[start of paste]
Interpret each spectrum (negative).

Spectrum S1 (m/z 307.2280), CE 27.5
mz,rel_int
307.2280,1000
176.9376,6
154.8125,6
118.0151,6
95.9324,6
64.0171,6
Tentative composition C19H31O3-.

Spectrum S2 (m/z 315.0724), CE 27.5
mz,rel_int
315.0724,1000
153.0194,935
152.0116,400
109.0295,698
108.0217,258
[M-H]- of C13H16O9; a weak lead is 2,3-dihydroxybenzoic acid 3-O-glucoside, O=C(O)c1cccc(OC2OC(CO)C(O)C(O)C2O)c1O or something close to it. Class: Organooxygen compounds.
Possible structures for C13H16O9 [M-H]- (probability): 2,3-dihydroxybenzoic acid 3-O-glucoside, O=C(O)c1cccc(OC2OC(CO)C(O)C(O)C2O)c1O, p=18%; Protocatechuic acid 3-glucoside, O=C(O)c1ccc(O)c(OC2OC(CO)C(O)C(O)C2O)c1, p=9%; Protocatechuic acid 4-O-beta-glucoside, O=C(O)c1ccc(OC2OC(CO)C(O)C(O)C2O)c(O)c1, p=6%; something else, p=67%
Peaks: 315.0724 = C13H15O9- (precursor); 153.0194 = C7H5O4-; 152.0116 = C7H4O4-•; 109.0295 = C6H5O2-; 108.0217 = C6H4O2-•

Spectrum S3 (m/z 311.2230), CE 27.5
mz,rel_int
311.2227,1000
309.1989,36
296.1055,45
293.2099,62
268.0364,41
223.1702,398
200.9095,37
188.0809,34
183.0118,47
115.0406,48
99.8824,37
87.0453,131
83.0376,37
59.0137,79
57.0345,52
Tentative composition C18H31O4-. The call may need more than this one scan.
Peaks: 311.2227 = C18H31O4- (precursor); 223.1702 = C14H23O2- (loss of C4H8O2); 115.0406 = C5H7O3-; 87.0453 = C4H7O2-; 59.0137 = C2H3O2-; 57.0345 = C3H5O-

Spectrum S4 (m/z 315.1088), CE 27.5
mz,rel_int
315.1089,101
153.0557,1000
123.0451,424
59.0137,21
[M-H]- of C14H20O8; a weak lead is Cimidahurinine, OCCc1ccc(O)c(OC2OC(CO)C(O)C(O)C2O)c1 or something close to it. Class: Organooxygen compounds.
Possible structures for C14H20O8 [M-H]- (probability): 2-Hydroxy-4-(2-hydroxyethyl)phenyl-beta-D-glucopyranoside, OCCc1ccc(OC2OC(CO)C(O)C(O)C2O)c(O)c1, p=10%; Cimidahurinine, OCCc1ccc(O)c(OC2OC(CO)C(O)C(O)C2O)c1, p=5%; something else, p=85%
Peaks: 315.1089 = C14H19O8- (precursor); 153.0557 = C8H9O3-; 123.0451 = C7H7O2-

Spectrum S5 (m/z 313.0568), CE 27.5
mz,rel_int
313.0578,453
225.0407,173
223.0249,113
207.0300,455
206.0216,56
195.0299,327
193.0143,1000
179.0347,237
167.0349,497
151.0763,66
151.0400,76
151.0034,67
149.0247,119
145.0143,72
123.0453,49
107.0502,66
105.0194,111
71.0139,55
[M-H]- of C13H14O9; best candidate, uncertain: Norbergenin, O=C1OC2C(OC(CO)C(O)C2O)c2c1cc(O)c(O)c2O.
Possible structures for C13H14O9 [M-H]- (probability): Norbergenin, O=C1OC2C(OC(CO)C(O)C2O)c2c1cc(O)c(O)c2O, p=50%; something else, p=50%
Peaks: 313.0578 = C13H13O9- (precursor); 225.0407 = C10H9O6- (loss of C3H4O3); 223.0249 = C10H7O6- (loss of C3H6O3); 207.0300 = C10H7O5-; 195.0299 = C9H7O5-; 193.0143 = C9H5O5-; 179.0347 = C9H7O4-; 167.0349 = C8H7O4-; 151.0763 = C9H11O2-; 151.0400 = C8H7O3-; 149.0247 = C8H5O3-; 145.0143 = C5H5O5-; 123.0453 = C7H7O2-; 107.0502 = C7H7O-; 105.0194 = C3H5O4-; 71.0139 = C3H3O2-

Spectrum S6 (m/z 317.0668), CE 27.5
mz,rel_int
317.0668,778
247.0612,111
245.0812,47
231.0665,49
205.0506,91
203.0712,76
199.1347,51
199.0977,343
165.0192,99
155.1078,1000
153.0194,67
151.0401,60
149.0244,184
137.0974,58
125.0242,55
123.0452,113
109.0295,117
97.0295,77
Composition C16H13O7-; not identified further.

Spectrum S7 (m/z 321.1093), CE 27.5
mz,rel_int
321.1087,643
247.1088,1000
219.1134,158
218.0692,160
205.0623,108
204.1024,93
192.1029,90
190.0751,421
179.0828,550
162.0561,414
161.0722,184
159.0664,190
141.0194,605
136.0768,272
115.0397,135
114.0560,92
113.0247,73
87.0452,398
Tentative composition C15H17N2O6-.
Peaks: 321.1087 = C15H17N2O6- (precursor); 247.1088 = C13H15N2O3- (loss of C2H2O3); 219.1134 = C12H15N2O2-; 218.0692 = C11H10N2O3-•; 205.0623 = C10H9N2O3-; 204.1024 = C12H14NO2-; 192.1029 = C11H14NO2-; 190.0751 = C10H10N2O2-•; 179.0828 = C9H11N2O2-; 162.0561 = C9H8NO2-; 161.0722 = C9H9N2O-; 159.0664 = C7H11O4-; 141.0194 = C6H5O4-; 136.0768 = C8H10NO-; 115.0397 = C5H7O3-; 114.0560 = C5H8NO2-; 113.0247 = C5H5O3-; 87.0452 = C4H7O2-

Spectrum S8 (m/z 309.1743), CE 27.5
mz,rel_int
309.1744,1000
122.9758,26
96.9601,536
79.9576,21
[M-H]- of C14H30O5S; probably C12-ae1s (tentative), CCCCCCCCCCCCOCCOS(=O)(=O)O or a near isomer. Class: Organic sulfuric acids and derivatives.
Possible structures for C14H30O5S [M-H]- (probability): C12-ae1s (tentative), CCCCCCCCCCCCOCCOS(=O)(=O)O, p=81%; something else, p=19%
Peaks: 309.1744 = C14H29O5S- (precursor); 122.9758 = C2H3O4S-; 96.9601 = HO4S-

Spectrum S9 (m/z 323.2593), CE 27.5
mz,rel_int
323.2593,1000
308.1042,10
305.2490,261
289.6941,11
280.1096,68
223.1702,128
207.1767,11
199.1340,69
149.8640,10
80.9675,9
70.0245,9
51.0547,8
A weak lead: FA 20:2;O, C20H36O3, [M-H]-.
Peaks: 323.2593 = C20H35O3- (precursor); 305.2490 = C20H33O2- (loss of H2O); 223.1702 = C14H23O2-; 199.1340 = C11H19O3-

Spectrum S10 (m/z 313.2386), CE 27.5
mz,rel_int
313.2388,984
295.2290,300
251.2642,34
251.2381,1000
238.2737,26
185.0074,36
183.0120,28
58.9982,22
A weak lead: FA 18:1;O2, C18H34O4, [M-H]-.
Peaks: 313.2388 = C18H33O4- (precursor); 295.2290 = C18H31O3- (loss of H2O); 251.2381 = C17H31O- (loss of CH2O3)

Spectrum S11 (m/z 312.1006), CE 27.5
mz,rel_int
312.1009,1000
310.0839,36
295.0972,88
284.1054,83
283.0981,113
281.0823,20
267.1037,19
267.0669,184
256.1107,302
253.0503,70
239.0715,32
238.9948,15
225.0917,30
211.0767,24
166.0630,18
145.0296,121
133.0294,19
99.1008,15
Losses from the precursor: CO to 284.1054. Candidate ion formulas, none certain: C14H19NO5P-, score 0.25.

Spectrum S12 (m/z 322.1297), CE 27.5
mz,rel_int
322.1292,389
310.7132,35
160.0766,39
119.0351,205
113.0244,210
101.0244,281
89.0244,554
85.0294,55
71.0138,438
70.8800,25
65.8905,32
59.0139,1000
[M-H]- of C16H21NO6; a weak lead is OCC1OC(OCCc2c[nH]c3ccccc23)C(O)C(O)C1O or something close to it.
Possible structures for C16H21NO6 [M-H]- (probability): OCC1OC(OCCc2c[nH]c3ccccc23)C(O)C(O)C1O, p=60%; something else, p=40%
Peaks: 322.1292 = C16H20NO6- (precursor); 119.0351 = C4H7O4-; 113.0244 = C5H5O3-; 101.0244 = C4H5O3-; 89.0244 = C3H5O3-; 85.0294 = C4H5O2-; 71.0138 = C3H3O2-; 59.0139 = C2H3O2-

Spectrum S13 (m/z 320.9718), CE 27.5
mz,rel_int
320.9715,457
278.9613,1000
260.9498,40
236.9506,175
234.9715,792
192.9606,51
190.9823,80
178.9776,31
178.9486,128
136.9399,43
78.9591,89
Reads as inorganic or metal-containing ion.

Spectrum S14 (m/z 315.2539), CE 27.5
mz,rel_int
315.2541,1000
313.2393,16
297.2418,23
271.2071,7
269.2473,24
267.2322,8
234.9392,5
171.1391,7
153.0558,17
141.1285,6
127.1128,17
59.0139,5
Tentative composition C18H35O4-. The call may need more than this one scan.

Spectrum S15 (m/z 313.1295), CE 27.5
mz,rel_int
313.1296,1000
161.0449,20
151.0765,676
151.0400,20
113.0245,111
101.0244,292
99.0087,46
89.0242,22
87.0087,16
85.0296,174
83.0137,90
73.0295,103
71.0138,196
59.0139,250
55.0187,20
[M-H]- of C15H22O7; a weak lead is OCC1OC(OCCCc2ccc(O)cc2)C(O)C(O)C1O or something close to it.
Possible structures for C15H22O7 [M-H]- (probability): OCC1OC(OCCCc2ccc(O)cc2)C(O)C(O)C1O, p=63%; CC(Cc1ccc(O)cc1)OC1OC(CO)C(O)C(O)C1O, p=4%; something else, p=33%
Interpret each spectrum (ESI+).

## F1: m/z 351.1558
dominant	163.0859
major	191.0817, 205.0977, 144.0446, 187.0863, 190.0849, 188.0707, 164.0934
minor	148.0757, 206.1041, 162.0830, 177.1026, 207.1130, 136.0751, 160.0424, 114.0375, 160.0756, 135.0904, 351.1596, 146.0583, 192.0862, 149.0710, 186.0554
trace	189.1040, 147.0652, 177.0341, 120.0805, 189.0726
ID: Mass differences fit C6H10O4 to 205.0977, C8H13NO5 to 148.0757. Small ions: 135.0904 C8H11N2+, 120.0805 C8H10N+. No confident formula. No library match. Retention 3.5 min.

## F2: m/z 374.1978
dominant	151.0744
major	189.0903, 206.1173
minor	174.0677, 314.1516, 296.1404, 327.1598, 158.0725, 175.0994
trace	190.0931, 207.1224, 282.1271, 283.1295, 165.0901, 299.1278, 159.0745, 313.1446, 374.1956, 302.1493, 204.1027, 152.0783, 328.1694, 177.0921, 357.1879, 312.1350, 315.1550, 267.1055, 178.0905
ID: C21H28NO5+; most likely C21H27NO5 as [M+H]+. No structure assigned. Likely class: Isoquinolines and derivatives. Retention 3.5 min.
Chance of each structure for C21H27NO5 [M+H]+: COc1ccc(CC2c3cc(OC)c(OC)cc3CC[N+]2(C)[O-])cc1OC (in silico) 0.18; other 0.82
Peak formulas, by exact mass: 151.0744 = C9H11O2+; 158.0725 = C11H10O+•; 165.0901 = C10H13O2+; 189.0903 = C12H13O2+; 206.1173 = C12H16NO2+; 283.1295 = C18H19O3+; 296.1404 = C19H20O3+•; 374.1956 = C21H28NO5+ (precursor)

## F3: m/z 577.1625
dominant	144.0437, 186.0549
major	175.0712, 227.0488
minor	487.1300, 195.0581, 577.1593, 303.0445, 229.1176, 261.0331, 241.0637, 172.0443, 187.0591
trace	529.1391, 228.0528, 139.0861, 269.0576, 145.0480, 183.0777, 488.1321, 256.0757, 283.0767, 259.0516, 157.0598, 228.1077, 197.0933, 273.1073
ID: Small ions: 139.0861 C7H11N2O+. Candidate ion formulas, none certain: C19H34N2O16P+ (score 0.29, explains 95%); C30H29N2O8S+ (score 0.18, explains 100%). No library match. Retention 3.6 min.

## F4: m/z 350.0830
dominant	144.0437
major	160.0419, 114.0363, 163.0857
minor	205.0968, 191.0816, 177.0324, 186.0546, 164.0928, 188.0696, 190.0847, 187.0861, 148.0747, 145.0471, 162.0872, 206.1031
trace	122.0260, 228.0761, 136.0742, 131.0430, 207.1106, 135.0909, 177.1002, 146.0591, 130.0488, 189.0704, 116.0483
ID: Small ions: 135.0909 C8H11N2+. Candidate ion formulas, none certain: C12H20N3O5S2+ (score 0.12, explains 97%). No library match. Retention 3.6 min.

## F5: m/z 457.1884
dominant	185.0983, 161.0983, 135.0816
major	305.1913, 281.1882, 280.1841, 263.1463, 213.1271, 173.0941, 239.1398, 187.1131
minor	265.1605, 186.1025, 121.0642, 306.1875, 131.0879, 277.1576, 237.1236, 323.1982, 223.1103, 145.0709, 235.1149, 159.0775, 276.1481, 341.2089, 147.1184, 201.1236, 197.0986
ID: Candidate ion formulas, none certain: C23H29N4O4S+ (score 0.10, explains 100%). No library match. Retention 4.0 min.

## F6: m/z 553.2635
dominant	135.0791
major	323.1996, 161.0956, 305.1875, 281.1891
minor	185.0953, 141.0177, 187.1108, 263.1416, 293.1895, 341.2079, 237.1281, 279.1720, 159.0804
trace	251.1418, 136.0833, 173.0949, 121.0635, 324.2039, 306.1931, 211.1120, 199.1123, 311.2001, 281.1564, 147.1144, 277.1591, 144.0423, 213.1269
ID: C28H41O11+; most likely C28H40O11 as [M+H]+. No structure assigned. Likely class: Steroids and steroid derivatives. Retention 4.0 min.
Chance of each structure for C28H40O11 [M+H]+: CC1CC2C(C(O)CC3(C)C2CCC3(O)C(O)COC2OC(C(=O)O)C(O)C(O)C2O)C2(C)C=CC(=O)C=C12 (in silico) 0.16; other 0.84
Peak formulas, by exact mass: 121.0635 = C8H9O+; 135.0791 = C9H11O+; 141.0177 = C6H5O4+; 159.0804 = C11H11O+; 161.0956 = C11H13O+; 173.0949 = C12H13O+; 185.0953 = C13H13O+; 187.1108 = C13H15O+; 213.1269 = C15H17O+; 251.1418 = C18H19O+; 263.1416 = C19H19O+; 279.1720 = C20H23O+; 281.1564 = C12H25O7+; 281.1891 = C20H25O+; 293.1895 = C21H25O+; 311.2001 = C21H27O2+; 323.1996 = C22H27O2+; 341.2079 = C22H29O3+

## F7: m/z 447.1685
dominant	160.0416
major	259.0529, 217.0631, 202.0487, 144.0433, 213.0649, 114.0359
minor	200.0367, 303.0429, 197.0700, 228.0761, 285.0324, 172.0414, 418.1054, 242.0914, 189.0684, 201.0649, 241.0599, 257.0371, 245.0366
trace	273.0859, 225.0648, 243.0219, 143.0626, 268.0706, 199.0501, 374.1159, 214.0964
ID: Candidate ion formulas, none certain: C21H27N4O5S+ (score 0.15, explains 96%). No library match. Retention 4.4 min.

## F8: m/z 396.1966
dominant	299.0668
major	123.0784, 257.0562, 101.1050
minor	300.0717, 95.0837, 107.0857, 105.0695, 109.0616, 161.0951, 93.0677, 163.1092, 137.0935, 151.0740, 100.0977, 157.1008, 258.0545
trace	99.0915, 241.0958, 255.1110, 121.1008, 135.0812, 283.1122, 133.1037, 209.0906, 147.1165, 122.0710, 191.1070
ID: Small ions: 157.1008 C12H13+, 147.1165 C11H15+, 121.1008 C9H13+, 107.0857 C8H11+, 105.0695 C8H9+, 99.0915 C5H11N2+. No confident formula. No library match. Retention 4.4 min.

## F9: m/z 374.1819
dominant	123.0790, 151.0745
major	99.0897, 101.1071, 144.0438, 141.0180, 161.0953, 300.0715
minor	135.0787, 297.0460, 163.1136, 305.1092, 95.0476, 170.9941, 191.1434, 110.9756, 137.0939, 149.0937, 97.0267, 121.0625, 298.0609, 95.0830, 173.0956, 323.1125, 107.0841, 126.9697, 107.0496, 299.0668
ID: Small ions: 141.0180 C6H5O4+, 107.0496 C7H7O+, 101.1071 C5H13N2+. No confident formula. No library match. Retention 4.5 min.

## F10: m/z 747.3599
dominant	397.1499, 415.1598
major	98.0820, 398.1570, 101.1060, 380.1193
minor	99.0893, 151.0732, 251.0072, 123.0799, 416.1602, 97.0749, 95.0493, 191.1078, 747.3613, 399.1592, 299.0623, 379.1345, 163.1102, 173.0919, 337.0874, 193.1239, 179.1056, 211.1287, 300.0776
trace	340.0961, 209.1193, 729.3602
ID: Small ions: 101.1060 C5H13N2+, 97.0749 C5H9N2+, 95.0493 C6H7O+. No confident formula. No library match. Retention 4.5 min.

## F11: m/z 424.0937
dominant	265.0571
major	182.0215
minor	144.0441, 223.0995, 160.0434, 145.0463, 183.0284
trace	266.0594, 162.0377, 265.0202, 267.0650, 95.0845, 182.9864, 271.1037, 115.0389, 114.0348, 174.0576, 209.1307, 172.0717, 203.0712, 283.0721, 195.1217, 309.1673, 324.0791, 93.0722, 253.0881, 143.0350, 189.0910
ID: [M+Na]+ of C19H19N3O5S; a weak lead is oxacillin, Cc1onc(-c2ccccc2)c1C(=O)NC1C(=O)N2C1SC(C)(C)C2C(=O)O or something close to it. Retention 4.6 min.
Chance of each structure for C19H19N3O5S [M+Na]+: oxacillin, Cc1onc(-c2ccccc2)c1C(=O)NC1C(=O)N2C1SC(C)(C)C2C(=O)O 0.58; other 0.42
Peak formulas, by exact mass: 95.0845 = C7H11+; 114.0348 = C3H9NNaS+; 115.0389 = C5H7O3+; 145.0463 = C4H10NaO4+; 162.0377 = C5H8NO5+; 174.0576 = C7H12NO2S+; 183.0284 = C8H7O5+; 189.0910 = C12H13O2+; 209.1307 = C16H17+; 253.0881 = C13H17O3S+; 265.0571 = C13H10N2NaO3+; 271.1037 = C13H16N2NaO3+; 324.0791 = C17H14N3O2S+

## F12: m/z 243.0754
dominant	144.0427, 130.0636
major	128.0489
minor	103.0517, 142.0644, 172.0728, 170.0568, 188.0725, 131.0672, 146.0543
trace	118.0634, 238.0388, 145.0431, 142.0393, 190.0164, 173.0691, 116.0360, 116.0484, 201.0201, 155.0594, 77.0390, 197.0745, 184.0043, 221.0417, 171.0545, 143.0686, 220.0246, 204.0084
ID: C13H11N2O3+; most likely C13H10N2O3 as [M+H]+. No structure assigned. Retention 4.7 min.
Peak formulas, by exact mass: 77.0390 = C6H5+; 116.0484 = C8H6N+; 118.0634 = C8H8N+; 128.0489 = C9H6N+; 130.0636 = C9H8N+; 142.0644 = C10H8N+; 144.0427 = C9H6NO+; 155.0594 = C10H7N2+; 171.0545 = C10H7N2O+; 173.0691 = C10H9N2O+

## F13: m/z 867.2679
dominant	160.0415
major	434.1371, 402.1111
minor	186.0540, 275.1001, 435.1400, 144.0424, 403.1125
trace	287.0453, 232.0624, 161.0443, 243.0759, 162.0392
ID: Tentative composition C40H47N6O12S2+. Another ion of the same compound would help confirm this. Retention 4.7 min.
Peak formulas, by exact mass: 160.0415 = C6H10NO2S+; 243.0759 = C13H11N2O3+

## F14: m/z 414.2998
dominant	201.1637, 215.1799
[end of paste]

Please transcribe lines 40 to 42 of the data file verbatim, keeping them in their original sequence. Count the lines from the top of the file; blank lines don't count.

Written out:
Spectrum S4 (m/z 315.1088), CE 27.5
mz,rel_int
315.1089,101